Opening an email from a source you don't know can prove to be very costly to you. If you don't know the source - don't open the email.

Crime 100By Staff

December 28th, 2016



If there is a pdf file attached to an incoming email from a person or an organization that you do not know anything about – open that pdf at your peril.


This symbol is used to identify a pdf file

PDF stands for Portable Document Format.  It is a file format used to present and exchange documents reliably, independent of software, hardware, or operating system. Invented by Adobe, PDF is now an open standard which can be used by anyone.  What the crooks are doing now is burying code inside a pdf that can infect your computer.

We saw the following in our email this morning:


This is an email message telling me there are details about a bank transfer. The details are inside the pdf file. all I have to do is click on it. The moment I do that the process of stealing my identity begins. If in doubt – don’t.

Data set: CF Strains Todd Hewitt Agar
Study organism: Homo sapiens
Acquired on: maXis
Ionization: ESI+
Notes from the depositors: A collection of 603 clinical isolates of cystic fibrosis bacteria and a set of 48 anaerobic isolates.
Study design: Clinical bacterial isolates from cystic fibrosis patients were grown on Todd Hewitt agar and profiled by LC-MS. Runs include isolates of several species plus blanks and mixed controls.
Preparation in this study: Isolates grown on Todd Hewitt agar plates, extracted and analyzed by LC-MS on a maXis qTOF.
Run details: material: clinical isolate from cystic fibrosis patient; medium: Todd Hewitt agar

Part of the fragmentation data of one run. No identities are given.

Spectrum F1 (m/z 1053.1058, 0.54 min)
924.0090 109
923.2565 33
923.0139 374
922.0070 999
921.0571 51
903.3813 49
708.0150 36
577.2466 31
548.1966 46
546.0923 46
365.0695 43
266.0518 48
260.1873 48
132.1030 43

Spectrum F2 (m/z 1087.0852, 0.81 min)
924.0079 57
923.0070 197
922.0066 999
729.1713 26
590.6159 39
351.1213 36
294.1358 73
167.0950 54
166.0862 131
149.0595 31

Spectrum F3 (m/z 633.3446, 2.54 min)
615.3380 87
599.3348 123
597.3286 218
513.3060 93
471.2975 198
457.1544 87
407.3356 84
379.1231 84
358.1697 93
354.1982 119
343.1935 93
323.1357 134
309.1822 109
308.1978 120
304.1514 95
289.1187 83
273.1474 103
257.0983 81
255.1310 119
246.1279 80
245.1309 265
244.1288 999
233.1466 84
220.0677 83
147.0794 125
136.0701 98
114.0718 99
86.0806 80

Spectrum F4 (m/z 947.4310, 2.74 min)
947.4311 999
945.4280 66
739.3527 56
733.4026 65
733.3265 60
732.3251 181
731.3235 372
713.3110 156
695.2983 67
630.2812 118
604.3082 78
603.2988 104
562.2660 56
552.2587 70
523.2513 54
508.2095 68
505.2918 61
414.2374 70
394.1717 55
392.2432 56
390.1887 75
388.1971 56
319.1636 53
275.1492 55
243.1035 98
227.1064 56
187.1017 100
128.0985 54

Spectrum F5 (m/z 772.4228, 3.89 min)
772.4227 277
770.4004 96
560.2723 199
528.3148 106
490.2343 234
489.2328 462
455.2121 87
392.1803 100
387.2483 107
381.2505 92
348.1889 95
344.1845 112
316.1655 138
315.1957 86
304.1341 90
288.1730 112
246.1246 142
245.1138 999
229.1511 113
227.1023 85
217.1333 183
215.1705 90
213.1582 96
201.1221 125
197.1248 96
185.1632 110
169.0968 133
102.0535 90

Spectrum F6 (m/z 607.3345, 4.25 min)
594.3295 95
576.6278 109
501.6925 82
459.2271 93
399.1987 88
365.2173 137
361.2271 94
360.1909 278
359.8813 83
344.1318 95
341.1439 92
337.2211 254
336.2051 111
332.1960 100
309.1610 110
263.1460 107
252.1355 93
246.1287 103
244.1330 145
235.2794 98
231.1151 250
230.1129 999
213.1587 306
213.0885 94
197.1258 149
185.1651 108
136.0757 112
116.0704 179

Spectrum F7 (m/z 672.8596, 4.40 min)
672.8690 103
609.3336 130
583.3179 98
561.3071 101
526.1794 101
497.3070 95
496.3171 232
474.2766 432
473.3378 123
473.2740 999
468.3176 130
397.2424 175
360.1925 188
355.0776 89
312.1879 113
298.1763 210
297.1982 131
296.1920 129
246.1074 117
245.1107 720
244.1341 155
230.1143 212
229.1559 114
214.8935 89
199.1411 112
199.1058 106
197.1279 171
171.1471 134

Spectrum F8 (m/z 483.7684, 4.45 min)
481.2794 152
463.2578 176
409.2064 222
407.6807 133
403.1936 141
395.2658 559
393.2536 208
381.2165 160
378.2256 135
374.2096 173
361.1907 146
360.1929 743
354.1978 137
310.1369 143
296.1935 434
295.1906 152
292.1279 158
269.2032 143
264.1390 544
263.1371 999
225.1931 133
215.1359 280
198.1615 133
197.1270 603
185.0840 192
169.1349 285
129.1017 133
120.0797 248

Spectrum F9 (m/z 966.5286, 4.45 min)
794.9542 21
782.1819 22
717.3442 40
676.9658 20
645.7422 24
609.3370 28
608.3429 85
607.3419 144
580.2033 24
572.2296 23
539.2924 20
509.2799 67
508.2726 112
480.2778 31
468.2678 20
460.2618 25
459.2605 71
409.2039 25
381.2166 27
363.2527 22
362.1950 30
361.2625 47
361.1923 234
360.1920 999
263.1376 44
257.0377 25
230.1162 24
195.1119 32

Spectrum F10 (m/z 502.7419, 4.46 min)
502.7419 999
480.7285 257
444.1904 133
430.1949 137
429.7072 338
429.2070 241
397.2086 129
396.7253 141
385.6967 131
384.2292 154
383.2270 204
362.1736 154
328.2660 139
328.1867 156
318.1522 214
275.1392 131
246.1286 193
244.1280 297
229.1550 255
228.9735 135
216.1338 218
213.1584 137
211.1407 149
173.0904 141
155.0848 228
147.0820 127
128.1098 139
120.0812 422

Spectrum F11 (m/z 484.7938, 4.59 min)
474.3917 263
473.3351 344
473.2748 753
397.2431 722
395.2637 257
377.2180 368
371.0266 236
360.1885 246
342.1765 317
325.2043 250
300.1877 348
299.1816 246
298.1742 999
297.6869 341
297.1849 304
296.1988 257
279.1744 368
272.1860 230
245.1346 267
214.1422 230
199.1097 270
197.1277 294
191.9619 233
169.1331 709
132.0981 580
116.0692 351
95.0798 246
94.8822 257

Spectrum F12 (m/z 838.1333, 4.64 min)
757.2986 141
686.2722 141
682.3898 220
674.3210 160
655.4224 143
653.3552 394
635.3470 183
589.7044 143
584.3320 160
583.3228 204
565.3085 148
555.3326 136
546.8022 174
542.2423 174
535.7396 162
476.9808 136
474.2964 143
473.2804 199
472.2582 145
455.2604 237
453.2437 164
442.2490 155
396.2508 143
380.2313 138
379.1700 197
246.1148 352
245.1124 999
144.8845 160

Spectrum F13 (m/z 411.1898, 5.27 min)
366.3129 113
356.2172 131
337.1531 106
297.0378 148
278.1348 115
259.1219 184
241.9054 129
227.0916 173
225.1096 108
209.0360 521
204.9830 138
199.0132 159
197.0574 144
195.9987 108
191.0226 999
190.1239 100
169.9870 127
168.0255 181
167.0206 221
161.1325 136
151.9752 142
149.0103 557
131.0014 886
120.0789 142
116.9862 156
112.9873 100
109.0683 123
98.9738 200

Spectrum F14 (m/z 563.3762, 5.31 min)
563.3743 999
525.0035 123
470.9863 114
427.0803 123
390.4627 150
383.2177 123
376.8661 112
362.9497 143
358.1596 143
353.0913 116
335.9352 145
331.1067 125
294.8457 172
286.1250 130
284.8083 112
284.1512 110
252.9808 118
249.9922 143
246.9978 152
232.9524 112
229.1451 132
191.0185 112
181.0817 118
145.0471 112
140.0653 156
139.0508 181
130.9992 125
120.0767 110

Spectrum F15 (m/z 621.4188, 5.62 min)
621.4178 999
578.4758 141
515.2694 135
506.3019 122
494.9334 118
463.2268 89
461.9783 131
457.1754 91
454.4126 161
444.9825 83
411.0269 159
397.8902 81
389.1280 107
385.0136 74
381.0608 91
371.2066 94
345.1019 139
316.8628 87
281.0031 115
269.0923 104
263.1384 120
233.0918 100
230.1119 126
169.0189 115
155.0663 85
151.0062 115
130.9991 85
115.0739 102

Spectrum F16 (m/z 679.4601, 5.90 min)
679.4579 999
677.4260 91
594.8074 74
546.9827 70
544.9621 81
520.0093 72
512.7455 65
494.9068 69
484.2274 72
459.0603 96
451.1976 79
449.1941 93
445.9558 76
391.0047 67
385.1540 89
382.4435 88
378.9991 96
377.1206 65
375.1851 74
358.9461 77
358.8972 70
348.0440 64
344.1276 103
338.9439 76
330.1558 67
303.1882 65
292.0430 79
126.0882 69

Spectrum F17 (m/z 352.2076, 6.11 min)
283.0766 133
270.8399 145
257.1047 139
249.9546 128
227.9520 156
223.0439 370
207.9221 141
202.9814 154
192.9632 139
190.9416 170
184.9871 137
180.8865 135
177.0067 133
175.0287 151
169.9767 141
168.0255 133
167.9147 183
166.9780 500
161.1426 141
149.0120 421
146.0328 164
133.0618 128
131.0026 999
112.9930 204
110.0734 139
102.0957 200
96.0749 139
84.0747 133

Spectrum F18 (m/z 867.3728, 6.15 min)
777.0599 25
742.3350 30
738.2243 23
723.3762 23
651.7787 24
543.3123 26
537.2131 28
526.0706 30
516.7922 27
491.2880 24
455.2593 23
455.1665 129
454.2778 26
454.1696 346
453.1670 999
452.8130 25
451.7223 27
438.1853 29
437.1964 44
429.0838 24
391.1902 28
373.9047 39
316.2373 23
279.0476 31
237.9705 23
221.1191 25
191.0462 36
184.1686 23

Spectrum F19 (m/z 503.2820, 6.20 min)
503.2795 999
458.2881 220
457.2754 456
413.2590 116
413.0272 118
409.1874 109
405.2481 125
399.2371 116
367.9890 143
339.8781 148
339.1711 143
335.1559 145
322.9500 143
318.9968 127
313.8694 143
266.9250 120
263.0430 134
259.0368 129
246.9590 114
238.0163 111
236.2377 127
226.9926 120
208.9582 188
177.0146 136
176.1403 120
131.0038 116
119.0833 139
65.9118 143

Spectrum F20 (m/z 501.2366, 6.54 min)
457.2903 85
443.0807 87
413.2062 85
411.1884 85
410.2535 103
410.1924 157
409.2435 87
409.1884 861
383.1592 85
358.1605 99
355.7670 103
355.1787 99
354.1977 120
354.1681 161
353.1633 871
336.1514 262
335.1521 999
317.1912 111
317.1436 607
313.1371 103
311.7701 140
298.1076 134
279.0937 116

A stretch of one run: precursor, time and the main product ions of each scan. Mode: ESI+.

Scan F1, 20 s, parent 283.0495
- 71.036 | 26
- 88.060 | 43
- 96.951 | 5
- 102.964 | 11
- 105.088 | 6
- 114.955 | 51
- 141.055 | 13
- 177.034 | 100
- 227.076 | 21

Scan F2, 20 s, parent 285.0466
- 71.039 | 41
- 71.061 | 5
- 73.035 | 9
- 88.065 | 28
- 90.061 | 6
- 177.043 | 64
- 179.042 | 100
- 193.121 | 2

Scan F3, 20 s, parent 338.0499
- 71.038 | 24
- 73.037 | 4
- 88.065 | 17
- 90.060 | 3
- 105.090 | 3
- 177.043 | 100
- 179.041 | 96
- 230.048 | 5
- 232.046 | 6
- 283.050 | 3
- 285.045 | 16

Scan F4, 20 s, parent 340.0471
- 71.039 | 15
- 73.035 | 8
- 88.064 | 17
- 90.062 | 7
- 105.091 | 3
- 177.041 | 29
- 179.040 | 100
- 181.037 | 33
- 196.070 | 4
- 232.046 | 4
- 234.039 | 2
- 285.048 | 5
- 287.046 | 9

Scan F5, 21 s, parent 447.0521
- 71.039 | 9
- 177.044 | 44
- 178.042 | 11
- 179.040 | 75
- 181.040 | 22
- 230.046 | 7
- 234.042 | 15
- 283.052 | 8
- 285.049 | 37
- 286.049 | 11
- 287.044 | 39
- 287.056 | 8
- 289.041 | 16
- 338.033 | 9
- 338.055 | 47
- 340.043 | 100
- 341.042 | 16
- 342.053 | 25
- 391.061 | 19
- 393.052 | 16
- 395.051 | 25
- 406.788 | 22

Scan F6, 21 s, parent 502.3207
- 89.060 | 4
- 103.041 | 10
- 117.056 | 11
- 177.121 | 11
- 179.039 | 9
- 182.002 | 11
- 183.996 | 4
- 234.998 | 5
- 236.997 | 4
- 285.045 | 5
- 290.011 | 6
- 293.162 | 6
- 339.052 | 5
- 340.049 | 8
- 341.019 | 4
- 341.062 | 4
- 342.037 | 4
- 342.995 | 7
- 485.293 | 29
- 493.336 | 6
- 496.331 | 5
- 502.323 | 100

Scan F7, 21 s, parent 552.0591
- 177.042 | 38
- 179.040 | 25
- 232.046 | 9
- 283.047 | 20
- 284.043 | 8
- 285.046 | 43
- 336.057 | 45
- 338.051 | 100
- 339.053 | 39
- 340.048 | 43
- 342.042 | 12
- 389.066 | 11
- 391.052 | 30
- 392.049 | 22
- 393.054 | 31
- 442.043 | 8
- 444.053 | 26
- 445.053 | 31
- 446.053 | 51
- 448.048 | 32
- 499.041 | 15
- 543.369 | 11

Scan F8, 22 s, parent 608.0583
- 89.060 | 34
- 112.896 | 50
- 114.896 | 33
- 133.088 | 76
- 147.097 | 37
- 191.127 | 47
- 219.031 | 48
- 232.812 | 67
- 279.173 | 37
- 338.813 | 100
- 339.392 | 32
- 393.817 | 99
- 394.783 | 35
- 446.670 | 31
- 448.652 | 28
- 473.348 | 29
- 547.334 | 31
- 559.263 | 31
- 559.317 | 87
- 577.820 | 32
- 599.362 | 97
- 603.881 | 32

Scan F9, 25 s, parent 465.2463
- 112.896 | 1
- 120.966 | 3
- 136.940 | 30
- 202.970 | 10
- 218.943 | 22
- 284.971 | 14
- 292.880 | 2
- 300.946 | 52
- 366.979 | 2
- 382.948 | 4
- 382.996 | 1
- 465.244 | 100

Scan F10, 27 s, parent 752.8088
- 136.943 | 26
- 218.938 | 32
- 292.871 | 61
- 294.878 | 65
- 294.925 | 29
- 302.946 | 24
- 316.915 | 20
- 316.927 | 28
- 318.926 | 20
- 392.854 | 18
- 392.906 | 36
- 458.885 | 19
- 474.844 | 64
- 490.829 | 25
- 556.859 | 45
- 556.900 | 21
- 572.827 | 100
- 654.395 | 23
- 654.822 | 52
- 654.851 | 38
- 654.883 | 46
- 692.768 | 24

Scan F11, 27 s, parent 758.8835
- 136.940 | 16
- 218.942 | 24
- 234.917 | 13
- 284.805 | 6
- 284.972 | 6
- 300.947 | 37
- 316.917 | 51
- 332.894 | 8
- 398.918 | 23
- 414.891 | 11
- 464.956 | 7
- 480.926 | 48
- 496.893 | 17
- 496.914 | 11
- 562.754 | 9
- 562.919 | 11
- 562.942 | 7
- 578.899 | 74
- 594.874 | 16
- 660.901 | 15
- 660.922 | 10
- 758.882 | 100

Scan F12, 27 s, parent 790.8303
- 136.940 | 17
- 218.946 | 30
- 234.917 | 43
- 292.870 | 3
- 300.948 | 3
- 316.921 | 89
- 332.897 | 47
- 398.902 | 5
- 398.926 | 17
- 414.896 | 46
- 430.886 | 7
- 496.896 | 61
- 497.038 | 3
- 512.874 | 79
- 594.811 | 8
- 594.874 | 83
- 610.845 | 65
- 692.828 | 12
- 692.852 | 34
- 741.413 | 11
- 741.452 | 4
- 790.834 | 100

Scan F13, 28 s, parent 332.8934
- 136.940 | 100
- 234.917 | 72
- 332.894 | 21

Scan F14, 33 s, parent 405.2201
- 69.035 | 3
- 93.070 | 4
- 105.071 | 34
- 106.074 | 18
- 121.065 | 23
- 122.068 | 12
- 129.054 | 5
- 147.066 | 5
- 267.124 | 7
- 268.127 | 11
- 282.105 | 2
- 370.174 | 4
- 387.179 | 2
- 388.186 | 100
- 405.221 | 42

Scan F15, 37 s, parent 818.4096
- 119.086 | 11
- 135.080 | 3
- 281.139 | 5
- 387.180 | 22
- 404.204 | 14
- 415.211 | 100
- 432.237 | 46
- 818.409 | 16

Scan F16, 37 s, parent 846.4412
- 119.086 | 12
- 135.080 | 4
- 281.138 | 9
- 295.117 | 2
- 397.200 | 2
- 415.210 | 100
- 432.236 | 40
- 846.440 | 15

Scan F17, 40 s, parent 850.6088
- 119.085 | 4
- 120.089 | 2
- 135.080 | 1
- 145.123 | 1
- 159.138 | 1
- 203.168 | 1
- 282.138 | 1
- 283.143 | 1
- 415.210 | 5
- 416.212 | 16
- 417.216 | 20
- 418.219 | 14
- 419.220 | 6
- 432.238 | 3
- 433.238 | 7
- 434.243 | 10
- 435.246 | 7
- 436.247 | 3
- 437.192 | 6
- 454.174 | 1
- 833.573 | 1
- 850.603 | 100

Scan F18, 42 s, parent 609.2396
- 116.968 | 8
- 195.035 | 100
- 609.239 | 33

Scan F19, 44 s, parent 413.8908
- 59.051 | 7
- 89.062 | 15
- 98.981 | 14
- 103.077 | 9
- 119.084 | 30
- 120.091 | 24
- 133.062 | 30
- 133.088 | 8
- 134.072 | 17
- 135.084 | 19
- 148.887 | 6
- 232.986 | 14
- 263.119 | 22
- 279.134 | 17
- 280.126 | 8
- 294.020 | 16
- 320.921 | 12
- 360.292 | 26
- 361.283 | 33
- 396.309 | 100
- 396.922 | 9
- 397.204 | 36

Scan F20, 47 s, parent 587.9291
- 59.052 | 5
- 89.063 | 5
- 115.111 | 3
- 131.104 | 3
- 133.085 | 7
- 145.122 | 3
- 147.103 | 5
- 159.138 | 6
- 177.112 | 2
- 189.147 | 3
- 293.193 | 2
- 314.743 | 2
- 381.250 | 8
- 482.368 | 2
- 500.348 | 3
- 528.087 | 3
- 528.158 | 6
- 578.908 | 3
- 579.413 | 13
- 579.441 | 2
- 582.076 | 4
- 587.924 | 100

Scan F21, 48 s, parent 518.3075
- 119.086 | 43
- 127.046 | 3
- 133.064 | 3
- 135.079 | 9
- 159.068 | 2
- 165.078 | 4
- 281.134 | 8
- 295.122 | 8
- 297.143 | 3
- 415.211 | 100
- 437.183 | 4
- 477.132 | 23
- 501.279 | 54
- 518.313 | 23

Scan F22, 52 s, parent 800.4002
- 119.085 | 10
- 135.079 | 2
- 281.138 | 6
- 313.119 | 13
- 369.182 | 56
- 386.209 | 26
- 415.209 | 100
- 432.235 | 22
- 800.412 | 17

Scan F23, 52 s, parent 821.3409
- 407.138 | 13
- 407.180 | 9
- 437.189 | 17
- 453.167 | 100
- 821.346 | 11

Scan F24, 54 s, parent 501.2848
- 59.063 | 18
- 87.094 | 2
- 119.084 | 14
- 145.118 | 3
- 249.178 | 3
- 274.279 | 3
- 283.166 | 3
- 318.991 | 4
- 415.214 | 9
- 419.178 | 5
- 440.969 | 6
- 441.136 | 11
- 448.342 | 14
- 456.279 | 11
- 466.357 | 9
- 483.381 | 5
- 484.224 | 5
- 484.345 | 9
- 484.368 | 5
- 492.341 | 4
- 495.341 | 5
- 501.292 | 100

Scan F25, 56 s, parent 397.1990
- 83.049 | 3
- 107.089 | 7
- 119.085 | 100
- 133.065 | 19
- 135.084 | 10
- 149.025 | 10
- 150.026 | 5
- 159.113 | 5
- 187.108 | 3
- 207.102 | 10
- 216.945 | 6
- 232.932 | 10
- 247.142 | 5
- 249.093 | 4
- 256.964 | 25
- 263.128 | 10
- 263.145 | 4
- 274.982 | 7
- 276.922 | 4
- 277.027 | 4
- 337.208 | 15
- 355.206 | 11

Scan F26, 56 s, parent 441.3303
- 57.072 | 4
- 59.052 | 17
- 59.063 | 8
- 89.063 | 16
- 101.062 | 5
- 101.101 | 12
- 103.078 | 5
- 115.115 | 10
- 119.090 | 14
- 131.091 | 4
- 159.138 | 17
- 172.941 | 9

We have no idea who the email is from – never heard of the organization – but we do know that banks do not communicate like this.

When you see something like this – don’t open it.

If you see something you aren’t certain about – better to be safe than sorry – take a pass on it.

If in doubt – don’t.

ID theft screen

Once a hacker has gotten you to respond to their phony message they can go through code that you aren’t really aware of and pick out pieces of data that will aid them in stealing funds from your bank account. it happens every day – don’t let it happen to you.

Along the same lines. We got an email card from a name that we know – but chose not to open it. We don’t know what is in that card and while we know the sender his name could have been pulled any number of sources.

If in doubt – don’t.

We didn’t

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